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Aussie Pet Mobile, Inc. v. Benton

June 28, 2010


The opinion of the court was delivered by: Andrew J. Guilford United States District Judge


This case involves a contract dispute between Plaintiff Aussie Pet Mobile, Inc. ("Plaintiff") and Defendants Daniel L. Benton ("Mr. Benton"), Tammy Benton ("Ms. Benton"), and Excelsior Enterprises, Inc. ("Excelsior") (collectively "Defendants"). Defendants filed a Motion to Dismiss ("Motion"). All Defendants move for dismissal of Plaintiff's third claim under Federal Rule of Civil Procedure 12(b)(6). In addition, Ms. Benton moves to dismiss under Rule 12(b)(2) for lack of personal jurisdiction. After considering the papers and arguments submitted, the Motion is GRANTED in part DENIED in part.


The following facts are taken from the Complaint and admissible evidence. Defendant Excelsior is a corporation set up by Mr. Benton. (Compl. ¶ 7.) Ms. Benton resides in Ohio and is the daughter and former employee of Mr. Benton. In 2008, Mr. Benton, the franchiseee, executed a franchise agreement ("Franchise Agreement") with Plaintiff, a franchisor, to operate an mobile pet grooming business in Northeast Cincinnati, Ohio. (Compl. ¶¶ 25-27.)

The outcome of Defendants' 12(b)(6) motion turns on whether the Court will enforce a non-competition clause. The Franchise Agreement contains two terms at issue here. Section 17.1 is titled "Exclusive Relationship, Restrictions on Similar Businesses During Terms and After Transfer, Termination, Expiration, Repurchase, etc." ("the Exclusive Relationship Clause") and states:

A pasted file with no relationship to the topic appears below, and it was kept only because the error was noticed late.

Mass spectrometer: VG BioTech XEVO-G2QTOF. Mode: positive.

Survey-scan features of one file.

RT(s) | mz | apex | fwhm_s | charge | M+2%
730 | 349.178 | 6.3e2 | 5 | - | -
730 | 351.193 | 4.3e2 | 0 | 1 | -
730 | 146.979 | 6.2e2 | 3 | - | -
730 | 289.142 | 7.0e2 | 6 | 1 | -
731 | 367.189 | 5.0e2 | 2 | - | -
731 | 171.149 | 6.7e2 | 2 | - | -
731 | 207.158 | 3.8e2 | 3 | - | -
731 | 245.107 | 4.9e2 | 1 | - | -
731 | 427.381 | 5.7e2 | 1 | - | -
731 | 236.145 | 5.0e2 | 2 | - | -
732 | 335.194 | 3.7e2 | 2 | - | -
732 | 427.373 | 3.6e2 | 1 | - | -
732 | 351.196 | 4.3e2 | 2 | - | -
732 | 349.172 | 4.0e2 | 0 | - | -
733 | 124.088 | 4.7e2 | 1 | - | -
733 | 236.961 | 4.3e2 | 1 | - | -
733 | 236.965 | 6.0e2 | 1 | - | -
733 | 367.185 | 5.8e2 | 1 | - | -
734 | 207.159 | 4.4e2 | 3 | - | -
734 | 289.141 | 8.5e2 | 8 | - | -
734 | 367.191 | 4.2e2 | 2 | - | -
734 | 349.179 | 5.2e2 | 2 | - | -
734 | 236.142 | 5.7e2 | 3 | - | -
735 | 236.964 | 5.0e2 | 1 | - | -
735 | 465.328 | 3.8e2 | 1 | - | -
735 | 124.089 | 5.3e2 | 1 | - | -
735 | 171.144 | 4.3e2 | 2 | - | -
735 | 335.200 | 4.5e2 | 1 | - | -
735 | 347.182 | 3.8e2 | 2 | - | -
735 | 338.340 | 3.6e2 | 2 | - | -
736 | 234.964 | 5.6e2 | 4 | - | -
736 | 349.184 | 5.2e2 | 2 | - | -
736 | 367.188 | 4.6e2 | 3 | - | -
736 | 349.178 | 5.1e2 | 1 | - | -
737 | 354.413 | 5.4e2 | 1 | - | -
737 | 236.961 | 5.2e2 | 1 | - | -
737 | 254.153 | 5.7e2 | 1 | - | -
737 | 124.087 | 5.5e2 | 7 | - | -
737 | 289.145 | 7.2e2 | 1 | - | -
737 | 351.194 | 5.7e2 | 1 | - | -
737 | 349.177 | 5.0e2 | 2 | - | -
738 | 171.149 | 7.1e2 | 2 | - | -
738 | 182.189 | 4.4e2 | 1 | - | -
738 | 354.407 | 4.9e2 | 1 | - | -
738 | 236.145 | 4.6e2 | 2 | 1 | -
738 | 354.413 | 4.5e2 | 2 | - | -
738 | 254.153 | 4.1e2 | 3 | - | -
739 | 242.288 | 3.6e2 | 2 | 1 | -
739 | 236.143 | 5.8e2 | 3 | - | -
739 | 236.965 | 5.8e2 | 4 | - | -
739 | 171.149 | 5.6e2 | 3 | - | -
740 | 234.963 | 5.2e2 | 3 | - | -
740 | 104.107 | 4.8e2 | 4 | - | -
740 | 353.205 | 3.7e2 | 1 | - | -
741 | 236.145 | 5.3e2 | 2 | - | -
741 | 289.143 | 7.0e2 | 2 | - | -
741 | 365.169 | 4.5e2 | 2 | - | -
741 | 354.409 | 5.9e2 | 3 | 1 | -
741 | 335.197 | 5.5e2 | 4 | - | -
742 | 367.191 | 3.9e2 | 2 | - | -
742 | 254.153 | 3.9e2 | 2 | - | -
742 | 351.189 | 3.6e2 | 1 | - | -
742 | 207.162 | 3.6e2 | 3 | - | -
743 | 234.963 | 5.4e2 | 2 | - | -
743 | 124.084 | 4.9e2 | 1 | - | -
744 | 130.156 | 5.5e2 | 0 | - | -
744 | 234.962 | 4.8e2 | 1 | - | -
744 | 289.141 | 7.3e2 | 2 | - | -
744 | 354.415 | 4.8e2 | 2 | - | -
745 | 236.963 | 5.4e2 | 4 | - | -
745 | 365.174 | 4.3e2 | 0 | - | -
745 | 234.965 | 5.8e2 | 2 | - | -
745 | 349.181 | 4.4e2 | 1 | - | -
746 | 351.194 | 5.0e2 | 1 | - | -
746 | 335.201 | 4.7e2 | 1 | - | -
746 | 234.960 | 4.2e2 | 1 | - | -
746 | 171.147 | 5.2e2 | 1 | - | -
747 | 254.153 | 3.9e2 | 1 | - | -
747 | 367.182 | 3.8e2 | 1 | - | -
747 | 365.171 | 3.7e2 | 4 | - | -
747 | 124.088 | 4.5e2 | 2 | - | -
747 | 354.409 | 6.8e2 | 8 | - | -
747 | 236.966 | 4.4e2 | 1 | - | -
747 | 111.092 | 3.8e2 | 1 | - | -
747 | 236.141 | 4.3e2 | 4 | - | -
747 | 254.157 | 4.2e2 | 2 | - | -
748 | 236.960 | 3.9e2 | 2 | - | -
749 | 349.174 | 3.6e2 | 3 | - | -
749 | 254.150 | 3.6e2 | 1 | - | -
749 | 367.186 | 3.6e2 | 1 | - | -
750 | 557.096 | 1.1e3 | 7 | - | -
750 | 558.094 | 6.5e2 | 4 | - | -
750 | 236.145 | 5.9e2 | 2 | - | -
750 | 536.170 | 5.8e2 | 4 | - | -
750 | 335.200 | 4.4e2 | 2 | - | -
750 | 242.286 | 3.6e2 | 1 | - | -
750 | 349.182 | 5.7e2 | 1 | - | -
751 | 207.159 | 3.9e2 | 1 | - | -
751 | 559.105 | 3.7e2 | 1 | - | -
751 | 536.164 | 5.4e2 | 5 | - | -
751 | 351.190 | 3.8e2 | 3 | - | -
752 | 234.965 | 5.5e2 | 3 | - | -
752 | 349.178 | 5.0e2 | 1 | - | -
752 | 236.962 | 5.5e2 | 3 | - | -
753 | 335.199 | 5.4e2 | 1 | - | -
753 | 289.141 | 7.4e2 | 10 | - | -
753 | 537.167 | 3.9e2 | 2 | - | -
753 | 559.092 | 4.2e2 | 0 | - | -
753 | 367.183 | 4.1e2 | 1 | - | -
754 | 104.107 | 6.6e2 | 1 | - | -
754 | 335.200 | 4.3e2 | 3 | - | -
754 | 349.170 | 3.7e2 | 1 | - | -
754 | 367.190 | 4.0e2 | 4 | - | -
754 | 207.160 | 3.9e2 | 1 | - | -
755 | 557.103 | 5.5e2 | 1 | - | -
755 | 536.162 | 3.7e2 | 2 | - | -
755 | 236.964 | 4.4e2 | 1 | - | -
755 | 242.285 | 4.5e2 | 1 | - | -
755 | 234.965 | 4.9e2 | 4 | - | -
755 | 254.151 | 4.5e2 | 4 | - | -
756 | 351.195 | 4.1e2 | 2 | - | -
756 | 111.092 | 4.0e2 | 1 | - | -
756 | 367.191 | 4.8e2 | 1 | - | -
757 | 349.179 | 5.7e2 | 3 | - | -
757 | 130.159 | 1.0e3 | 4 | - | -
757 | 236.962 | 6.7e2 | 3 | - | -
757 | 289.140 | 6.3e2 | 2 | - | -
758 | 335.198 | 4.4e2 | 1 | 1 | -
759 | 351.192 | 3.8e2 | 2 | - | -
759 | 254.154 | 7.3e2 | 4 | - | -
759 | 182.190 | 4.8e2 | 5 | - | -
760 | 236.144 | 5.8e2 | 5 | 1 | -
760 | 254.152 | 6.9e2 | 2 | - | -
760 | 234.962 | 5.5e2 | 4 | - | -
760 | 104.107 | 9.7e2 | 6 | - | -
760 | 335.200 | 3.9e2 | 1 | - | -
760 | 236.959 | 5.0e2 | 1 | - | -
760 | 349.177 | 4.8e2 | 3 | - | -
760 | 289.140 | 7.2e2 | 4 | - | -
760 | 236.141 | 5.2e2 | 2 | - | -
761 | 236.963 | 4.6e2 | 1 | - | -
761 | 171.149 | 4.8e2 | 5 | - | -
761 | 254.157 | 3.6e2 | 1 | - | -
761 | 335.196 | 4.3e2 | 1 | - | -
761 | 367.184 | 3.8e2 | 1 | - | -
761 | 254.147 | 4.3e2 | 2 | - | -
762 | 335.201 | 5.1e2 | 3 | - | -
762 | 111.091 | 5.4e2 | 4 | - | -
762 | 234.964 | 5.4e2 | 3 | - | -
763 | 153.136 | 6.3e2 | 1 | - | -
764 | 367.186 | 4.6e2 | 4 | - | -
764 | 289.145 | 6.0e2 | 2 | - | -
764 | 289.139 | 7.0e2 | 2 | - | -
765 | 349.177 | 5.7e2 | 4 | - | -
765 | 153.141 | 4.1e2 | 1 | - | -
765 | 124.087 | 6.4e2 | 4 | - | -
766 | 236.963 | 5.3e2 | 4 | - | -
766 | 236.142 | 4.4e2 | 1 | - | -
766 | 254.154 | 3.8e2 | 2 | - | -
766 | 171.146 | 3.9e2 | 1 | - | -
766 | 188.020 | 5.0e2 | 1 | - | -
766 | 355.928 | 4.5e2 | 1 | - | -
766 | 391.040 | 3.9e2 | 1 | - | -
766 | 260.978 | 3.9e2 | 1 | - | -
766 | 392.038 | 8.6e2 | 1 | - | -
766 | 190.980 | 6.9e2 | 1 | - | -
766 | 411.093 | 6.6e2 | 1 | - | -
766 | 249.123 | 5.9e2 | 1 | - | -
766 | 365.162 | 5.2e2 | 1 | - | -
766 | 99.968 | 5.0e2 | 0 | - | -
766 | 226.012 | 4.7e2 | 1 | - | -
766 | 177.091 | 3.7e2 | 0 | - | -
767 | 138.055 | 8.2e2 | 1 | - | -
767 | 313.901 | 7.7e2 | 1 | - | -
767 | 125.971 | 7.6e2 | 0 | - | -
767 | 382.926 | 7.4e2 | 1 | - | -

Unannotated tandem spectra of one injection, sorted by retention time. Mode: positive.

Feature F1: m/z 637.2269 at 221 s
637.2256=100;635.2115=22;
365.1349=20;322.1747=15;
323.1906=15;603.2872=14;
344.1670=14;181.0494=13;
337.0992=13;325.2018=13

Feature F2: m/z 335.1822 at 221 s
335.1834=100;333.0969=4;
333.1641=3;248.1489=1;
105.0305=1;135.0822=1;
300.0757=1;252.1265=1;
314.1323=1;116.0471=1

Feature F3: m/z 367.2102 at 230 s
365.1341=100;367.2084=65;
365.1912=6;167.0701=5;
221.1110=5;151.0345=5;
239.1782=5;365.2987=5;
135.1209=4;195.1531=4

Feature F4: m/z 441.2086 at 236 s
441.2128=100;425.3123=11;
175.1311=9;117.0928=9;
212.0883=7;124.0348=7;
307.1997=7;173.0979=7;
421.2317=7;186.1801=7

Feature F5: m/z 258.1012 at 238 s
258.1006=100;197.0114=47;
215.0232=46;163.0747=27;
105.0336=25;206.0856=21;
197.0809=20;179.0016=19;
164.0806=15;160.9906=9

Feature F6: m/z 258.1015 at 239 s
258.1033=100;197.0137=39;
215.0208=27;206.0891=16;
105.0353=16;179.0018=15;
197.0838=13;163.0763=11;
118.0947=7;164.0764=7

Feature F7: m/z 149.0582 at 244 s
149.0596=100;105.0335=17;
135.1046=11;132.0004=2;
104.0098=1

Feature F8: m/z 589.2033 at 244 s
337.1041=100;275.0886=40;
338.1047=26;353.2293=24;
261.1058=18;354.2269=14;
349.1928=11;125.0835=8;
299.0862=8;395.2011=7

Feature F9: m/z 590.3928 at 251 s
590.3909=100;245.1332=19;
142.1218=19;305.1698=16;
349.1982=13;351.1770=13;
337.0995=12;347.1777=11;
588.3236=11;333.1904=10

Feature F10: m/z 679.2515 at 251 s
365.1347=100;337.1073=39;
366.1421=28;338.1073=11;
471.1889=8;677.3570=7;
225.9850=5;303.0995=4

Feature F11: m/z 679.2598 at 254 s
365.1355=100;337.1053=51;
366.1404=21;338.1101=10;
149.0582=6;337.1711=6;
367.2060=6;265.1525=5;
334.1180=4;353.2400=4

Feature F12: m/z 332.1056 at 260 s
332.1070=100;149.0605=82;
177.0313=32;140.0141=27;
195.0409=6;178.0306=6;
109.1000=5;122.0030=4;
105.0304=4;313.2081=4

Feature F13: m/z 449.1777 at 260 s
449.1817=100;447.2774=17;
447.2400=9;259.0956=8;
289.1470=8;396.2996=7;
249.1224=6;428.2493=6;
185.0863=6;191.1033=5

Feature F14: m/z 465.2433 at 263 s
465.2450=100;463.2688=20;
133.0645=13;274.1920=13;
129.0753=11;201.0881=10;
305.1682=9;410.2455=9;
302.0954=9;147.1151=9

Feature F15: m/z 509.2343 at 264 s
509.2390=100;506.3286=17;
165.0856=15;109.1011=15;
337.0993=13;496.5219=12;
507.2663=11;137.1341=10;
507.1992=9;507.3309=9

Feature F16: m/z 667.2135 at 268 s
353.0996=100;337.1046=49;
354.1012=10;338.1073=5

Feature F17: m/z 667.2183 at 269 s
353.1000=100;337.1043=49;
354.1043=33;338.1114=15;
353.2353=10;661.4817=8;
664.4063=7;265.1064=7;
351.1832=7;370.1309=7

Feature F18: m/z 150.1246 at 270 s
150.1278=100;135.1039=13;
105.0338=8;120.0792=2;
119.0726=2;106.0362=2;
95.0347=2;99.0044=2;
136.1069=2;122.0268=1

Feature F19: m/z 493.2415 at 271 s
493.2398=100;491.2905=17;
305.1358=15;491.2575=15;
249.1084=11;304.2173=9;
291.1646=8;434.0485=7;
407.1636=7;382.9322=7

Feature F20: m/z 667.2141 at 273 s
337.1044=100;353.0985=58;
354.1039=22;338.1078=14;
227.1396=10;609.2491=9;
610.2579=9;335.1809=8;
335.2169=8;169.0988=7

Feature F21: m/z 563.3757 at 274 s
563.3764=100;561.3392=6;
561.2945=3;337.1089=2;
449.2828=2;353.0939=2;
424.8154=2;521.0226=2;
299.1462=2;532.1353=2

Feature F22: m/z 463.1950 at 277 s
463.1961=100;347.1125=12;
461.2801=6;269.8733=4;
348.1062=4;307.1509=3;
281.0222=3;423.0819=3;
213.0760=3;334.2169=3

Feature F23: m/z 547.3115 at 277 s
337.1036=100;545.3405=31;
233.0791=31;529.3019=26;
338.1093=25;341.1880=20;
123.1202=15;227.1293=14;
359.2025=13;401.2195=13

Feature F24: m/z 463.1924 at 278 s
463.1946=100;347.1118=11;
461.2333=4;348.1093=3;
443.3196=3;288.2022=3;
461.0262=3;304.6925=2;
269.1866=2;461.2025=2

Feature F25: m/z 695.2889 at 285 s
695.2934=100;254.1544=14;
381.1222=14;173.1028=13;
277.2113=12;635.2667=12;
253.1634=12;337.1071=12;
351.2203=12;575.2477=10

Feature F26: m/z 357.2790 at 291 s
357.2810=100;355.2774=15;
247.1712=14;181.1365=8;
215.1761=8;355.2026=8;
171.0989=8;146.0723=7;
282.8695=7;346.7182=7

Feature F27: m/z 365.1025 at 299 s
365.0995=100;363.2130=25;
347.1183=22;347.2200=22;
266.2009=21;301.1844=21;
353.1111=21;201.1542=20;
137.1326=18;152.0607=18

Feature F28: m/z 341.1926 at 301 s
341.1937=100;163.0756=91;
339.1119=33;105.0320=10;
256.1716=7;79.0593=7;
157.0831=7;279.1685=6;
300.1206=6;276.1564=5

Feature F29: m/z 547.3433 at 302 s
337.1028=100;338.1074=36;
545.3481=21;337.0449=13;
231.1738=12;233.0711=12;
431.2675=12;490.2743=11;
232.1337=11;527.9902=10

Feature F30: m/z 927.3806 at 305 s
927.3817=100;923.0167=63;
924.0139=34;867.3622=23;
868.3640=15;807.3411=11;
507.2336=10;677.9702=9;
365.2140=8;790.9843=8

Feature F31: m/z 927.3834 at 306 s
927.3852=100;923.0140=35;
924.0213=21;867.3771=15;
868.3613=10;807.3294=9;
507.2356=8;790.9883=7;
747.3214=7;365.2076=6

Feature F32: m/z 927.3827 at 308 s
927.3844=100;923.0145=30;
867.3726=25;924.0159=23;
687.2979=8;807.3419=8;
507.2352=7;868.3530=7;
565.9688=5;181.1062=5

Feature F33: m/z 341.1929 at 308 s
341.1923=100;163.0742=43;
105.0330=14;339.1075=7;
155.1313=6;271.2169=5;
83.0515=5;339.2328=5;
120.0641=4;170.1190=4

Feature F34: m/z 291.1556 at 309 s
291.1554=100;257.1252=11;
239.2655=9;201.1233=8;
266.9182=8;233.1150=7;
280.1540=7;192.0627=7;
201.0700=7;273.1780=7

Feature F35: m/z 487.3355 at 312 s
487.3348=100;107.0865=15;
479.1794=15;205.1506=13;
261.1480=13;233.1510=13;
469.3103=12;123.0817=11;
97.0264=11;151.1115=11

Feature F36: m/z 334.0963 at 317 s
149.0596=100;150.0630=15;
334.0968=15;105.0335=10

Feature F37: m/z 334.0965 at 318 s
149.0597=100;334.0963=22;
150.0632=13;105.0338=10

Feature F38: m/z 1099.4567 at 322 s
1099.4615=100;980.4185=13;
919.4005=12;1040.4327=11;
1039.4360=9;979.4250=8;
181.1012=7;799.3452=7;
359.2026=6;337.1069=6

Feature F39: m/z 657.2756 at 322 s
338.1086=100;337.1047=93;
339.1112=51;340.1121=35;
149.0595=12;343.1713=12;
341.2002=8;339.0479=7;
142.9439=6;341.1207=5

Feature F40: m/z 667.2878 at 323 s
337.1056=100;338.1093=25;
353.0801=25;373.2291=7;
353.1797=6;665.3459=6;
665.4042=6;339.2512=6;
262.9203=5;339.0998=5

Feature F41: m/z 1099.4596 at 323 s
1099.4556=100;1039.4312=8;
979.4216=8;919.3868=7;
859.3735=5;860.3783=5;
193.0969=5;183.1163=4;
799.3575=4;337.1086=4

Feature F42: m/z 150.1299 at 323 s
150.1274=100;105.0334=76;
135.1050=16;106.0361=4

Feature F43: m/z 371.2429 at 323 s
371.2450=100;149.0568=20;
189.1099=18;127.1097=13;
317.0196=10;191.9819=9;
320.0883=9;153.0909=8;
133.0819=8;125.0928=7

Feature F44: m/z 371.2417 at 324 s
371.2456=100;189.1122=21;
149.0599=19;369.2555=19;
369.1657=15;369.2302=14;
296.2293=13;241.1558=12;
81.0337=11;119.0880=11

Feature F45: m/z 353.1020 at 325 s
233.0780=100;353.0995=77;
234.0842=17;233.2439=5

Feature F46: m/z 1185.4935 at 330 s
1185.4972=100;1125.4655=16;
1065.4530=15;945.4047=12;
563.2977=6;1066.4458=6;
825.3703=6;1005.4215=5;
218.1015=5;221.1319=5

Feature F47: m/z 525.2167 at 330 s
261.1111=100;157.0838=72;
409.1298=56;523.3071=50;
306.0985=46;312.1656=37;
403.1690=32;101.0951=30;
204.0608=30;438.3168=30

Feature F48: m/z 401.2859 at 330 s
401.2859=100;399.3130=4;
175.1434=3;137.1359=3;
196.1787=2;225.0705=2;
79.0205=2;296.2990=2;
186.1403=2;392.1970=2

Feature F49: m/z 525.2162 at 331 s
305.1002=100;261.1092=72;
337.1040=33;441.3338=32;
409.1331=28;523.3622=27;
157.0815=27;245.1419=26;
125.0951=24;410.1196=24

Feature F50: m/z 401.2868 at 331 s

During the Term of the Agreement and any successor franchise, and for three (3) years after any transfer, termination, expiration or repurchase of this Agreement, the termination of your rights, and/or the date on which you cease to operate your Aussie Pet Mobile Franchise Business, whichever is later, neither you, any Affiliate of yours, nor any shareholder, member or partner of yours (in the event you are or become a business entity), nor any member of the immediate family of you or any of the foregoing, will: (a) have any direct or indirect interest as a disclosed or beneficial owner in any Similar Business located anywhere; (b) have any direct or indirect interest as a disclosed or beneficial owner in any entity which is awarding franchises or licenses or establishing joint ventures or licenses or establishing joint ventures or other business enterprises for the operation of Similar Businesses located anywhere; (c) perform services for any Similar Business located anywhere; or (d) directly or indirectly employ, or seek to employ, any person who is employed by us, any of the Franchisor Related Persons/Entities or by any other Aussie Pet Mobile franchisee, without the prior written consent of us and that person's employer. In any case, you will first notify us and the employer before taking any action with respect to any such employment or offer of employment. (Complaint, Exhibit "A", § 17.1 (emphasis in original).)